Amul’s Managing Director RS Sodhi minced no words while replying to PETA’s demand as he raised the question over the affordability of vegan milk and people’s willingness to consume synthetic food made from chemicals in laboratories. “… how many can afford expensive lab-manufactured factory food made out of chemicals and synthetic vitamins?,” asked Sodhi in his tweet. He also pointed out that the livelihood of 10 crore farmers was dependent on the dairy industry.
Will they give livelihood to 100 million dairy farmers (70% landless) , who will pay for children school fee .. how many can afford expensive lab manufactured factory food made out of chemicals … And synthetic vitamins .. https://t.co/FaJmnCAxdO
— R S Sodhi (@Rssamul) May 28, 2021
How the face-off started?
Amul posted an artwork on their official Twitter handle showing the Amul girl feeding Amul butter to Joaquin Phoenix, dressed as a joker. Phoenix had won the Oscar for Best Actor for his role in the film ‘Joker’ at the 92nd annual Academy Awards. PETA India called Amul’s cartoon as tone deaf artwork. “The joke’s on you,” read the tweet.
The joke’s on you @Amul_Coop
Do the cows a favour and switch to making soya, almond, oat or other plant milk. https://t.co/vdjqXk9hxl
— PETA India (@PetaIndia) February 11, 2020
Phoenix is a Vegan. Strict Vegans are people who do not eat food derived from animals. The thought behind vegan diet is that it denies giving commodity status to foods of animal origin. Obviously, a vegan would decline to eat products like eggs, meat, milk and milk products, cheeses and even honey.
What is PETA?
PETA is a Virginia-based international non-government organisation founded in March 1980, as an American animal rights organisation. The India arm of PETA was founded in 2000. PETA’s slogan is “Animals are not ours to experiment on, eat, wear, use for entertainment, or abuse in any other way.” It focuses on four core issues – opposition to factory farming, fur farming, animal testing, and the use of animals in entertainment. It also campaigns for a vegan lifestyle and against eating meat, fishing, the killing of animals regarded as pests, the keeping of chained backyard dogs, cock fighting, dog fighting, beekeeping, and bullfighting.
Similar Cases in the Past
In 2017, a Swedish oat-milk brand, Oatly, approached and supported a dairy farmer to switch to plant-based farming. The farmer agreed and found to his surprise that his profits had substantially increased. Other dairy farmers also made a switch. Similar initiatives were taken by Kellog, Kashi and Miyoko’s Creamery in the United States to promote plant-based farming. And the noteworthy point is that they launched their non-dairy products in competition to milk products. Note that neither the farmers nor the companies switched over for their love of vegan but to increase profits. Consequently, many dairy companies filed lawsuits against such brands for allegedly confusing consumers by using the term “milk” to describe a non-dairy product.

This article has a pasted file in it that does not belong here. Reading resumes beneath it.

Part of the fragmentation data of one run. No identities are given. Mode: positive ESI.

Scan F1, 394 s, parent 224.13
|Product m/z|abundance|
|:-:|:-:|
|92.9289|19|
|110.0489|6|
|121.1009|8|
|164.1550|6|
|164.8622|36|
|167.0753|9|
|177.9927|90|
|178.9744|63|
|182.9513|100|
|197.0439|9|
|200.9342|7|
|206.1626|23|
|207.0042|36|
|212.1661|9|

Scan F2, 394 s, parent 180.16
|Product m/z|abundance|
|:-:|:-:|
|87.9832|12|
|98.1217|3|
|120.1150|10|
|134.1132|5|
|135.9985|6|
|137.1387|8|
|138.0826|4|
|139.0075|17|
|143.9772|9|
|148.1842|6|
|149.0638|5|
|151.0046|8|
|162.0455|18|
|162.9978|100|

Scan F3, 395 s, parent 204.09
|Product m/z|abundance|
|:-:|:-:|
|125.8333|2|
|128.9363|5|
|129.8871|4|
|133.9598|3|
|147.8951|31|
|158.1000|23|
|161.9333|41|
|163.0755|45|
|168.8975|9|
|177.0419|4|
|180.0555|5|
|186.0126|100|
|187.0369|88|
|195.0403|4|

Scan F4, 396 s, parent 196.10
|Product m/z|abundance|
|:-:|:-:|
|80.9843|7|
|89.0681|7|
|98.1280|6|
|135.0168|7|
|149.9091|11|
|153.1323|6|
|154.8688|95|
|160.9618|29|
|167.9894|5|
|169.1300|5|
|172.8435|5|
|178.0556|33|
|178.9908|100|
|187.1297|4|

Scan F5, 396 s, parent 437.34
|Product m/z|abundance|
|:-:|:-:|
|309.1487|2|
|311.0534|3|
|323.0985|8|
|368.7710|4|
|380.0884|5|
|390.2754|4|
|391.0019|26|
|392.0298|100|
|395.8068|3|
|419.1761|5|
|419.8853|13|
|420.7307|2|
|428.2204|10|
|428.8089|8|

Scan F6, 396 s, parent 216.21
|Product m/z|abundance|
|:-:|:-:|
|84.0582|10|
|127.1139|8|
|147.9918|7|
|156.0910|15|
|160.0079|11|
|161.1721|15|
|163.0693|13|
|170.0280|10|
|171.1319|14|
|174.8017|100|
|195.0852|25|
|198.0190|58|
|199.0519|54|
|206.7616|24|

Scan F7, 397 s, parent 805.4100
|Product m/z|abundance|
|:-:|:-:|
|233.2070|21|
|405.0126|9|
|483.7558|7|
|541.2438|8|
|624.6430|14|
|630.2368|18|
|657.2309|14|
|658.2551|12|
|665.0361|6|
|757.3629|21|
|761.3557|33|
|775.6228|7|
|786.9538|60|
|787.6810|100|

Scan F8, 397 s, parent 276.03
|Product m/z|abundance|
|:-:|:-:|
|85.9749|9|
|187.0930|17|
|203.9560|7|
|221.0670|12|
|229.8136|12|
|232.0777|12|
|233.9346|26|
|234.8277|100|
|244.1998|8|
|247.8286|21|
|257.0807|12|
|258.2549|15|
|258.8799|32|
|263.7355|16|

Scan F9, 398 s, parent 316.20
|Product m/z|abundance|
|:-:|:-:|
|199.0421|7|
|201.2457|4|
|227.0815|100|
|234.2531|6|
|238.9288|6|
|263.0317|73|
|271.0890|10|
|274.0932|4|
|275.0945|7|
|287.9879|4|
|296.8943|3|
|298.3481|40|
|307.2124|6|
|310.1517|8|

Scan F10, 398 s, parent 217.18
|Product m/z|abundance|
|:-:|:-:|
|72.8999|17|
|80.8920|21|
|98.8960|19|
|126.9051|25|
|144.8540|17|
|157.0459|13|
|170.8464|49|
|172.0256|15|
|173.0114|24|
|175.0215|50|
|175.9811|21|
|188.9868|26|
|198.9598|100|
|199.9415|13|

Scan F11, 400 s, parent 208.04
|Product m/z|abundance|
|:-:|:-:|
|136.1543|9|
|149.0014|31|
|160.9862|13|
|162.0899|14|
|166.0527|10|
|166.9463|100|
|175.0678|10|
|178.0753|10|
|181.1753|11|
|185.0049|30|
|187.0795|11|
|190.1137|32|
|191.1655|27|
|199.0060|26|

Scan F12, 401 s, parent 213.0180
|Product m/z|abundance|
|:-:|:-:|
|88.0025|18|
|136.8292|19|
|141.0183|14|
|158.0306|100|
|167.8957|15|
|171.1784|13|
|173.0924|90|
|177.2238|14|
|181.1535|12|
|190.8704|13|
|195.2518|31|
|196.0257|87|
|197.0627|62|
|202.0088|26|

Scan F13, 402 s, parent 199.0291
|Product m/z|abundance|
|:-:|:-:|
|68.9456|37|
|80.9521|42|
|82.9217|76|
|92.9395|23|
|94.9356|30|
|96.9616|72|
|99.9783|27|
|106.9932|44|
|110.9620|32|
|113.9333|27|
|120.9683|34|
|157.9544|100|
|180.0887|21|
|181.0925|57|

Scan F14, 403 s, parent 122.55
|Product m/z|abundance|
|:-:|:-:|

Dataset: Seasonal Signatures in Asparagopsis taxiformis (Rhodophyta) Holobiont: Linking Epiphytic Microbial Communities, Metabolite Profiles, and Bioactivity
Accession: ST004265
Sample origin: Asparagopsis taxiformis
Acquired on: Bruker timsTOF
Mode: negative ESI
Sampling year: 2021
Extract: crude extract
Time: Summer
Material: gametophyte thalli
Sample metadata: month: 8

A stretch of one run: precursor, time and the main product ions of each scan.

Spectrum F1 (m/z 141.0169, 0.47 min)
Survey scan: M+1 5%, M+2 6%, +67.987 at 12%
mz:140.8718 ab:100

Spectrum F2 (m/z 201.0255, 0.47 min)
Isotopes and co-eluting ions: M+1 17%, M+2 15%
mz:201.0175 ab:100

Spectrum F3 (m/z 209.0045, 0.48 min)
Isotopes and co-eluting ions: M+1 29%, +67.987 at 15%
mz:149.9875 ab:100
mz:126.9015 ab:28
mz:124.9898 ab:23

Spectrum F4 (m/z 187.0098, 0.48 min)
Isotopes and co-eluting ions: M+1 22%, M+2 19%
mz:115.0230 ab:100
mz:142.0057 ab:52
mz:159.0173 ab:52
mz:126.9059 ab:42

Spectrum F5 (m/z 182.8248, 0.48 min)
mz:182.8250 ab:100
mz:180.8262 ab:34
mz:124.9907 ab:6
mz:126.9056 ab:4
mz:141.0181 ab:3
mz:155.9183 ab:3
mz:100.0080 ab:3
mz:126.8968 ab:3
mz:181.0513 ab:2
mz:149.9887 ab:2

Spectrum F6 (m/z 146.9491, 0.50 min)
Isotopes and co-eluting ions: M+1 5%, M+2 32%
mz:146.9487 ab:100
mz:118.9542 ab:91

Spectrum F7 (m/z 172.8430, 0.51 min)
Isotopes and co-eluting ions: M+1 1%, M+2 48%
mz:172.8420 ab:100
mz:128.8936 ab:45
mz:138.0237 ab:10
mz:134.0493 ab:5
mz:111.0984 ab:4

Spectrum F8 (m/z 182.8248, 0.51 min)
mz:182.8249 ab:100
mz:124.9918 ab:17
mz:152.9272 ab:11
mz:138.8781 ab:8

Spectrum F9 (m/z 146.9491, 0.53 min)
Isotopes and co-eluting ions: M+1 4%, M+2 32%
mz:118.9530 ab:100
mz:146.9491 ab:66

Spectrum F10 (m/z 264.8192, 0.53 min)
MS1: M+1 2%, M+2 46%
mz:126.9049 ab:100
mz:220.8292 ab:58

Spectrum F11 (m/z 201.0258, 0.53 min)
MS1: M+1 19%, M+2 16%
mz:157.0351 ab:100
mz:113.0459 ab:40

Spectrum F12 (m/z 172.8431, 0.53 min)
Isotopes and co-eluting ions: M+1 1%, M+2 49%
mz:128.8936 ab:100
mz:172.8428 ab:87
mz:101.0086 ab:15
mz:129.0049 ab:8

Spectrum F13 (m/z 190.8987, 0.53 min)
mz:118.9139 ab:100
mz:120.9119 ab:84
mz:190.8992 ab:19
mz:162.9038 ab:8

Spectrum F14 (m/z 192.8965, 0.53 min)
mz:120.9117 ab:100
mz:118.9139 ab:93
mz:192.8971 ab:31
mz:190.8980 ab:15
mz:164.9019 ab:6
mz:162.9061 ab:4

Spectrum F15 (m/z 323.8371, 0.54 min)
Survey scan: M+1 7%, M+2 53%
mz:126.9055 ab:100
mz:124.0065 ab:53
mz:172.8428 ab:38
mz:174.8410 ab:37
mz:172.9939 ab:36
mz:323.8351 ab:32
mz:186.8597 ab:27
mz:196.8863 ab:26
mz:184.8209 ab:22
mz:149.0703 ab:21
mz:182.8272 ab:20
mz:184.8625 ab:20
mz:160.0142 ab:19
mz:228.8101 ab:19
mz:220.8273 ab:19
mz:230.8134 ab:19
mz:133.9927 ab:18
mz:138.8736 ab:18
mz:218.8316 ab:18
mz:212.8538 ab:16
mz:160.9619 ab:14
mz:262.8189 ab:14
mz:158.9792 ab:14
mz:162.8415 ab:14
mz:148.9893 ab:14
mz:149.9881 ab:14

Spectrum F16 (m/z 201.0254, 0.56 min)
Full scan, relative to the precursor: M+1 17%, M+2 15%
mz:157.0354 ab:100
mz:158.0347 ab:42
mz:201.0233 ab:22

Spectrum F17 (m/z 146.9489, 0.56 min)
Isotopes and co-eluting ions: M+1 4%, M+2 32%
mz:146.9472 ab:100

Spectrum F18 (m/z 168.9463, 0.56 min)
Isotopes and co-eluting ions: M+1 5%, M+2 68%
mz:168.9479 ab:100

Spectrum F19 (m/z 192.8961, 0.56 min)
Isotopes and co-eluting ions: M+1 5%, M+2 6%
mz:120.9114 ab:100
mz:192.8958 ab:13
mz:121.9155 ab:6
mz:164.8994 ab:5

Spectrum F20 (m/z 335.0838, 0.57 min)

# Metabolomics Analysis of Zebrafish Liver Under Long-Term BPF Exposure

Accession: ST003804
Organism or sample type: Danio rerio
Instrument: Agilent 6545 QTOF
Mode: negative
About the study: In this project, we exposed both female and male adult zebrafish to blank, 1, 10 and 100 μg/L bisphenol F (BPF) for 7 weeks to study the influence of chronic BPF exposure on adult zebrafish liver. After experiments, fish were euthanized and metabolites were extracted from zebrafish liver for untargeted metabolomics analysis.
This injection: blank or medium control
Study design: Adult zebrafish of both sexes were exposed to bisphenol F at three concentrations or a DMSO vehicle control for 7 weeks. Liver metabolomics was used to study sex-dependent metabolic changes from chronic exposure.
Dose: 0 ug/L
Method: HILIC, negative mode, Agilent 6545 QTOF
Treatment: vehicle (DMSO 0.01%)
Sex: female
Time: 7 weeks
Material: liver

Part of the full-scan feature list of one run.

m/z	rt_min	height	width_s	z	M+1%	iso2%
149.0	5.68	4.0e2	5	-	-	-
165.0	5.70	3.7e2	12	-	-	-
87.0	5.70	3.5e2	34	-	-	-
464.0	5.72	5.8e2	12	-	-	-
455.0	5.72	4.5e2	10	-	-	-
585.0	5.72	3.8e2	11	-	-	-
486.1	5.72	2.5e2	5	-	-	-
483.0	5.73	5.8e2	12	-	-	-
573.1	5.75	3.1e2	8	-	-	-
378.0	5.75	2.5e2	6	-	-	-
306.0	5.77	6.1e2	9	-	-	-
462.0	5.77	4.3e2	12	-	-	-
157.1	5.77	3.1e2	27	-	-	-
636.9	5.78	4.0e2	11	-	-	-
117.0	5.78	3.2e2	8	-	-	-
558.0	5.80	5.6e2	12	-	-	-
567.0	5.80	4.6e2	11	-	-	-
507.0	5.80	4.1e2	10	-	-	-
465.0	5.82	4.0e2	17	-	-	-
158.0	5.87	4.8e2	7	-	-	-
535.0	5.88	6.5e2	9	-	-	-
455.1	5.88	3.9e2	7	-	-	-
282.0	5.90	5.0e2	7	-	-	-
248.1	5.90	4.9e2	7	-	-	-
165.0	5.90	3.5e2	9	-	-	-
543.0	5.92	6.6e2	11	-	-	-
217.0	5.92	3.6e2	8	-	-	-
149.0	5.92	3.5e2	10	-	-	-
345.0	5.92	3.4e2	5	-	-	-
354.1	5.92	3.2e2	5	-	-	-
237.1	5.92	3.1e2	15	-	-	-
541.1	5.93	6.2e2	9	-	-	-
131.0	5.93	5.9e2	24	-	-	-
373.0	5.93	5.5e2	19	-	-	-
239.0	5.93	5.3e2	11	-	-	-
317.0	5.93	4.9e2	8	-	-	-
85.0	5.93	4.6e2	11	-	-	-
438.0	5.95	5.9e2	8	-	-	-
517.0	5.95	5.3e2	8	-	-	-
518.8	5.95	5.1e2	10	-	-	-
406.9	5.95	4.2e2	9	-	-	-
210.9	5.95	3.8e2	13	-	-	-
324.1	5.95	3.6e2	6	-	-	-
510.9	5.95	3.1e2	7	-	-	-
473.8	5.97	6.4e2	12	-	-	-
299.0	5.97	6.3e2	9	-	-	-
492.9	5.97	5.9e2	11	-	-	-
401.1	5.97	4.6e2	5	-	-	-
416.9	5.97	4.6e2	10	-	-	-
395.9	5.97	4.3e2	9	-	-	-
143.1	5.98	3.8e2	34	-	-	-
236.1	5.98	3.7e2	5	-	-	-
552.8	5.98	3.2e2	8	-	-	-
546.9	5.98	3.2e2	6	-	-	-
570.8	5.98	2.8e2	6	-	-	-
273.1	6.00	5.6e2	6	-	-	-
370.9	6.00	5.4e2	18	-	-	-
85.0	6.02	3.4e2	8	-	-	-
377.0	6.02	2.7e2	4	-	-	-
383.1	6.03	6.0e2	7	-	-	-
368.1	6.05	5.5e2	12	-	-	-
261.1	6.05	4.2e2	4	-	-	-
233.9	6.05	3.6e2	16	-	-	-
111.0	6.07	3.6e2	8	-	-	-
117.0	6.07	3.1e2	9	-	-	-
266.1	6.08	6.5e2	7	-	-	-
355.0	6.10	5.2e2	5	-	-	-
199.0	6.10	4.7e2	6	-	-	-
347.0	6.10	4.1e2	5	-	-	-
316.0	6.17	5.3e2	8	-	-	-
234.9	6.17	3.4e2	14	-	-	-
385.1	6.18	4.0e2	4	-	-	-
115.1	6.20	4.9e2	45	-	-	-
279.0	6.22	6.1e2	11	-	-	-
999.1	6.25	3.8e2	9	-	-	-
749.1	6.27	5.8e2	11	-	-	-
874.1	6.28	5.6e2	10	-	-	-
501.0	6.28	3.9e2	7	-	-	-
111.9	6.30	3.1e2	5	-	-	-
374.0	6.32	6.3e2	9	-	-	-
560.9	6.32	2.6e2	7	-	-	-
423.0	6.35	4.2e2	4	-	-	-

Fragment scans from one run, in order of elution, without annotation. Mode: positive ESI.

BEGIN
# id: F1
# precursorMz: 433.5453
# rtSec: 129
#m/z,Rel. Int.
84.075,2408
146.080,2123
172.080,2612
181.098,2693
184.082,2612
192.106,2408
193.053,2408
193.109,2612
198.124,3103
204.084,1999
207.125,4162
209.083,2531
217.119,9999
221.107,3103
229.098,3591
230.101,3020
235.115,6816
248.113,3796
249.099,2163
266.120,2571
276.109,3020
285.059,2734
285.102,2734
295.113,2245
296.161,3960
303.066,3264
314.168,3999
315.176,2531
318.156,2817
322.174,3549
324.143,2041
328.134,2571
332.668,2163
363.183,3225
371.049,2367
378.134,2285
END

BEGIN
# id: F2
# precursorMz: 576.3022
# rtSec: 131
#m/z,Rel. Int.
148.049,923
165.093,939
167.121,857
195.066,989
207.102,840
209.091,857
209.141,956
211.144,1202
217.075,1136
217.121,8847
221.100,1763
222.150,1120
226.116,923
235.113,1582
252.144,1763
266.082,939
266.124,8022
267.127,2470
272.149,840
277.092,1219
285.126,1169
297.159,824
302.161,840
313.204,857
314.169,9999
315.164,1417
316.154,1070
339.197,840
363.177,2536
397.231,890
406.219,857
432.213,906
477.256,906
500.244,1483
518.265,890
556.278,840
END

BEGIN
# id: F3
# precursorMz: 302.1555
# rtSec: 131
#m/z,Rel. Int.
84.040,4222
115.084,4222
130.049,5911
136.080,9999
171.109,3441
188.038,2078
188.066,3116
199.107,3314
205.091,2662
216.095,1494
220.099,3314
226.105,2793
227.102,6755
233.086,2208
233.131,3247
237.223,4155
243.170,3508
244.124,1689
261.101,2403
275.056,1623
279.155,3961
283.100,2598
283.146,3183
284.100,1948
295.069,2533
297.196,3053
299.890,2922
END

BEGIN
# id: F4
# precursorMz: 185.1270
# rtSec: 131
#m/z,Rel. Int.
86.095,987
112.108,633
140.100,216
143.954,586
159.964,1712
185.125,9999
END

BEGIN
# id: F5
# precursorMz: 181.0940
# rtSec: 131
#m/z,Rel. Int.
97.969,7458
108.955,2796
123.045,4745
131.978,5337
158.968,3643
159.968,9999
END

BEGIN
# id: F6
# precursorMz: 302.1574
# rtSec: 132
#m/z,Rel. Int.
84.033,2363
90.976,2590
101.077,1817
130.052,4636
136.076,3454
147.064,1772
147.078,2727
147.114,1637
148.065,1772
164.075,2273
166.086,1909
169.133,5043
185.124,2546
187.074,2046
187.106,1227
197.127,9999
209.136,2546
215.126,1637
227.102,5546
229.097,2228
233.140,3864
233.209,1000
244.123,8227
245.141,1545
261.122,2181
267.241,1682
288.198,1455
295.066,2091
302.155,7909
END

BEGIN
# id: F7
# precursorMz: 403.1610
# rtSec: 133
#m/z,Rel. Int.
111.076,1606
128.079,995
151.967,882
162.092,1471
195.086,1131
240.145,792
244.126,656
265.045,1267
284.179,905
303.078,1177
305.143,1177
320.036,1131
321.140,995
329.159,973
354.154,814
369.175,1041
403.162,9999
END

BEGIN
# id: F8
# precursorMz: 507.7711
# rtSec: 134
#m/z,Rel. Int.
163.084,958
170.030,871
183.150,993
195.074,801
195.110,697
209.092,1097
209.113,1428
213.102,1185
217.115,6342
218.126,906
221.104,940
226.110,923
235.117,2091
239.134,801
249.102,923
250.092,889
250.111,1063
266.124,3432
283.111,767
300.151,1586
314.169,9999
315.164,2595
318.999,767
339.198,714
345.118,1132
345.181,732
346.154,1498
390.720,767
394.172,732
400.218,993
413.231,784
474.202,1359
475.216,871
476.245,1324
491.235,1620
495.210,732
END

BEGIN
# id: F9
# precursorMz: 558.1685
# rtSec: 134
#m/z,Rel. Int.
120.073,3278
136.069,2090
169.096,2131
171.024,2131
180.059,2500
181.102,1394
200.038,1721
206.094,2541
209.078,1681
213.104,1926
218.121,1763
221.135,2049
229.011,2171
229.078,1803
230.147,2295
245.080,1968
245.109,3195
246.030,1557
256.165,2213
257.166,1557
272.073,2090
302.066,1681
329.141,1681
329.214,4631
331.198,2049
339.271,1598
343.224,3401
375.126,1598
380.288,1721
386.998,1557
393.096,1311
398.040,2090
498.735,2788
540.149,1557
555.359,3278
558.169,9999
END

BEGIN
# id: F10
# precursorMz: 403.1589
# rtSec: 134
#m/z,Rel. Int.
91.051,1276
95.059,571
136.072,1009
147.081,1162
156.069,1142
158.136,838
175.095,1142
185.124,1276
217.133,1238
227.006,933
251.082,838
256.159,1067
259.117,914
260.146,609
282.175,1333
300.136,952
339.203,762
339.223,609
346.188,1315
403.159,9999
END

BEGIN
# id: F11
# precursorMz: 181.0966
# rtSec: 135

Milk’s contribution to the GDP
Milk production in India is an important activity for a large number of small milk producer that seek to get financial security. Milk production in India during FY2020 amounted to about 198.8 million metric tons up from 187.7 million metric tons in fiscal year 2019, an increase of 5.91 percent over the previous year. The value of raw milk produced in India is estimated close to Rs 9 lakh crore annually. Milk alone contributed 4.2% of India’s GDP during 2020.
ASCI Dismissed PETA’s Plea
The development comes days after self regulating ad industry entity Advertising Standards Council of India (ASCI) dismissed a plea filed by PETA against Amul for stating that plant-based products can’t be called ‘milk’. Food regulating entity FSSAI’s draft regulation for dairy products already states that non-dairy products like soya and almond milk cannot use the ‘milk’ in their nomenclature.
The apex body of the cooperative dairy sector has contended that beverages or products derived from soya, almonds and so on cannot be sold as ‘milk’ or ‘milk products’ such as paneer, curd or yogurt. The National Cooperative Dairy Federation of India (NCDFI), in a plea before the Delhi High Court, raised the issue whether products derived particularly from plants can be termed as milk or milk products. Justice Rekha Pali of the Delhi Court last week issued notices to the Centre, Delhi government, food safety regulator FSSAI, and various companies, including Hershey, which sells such products – such as soy milk – seeking their stand on the plea.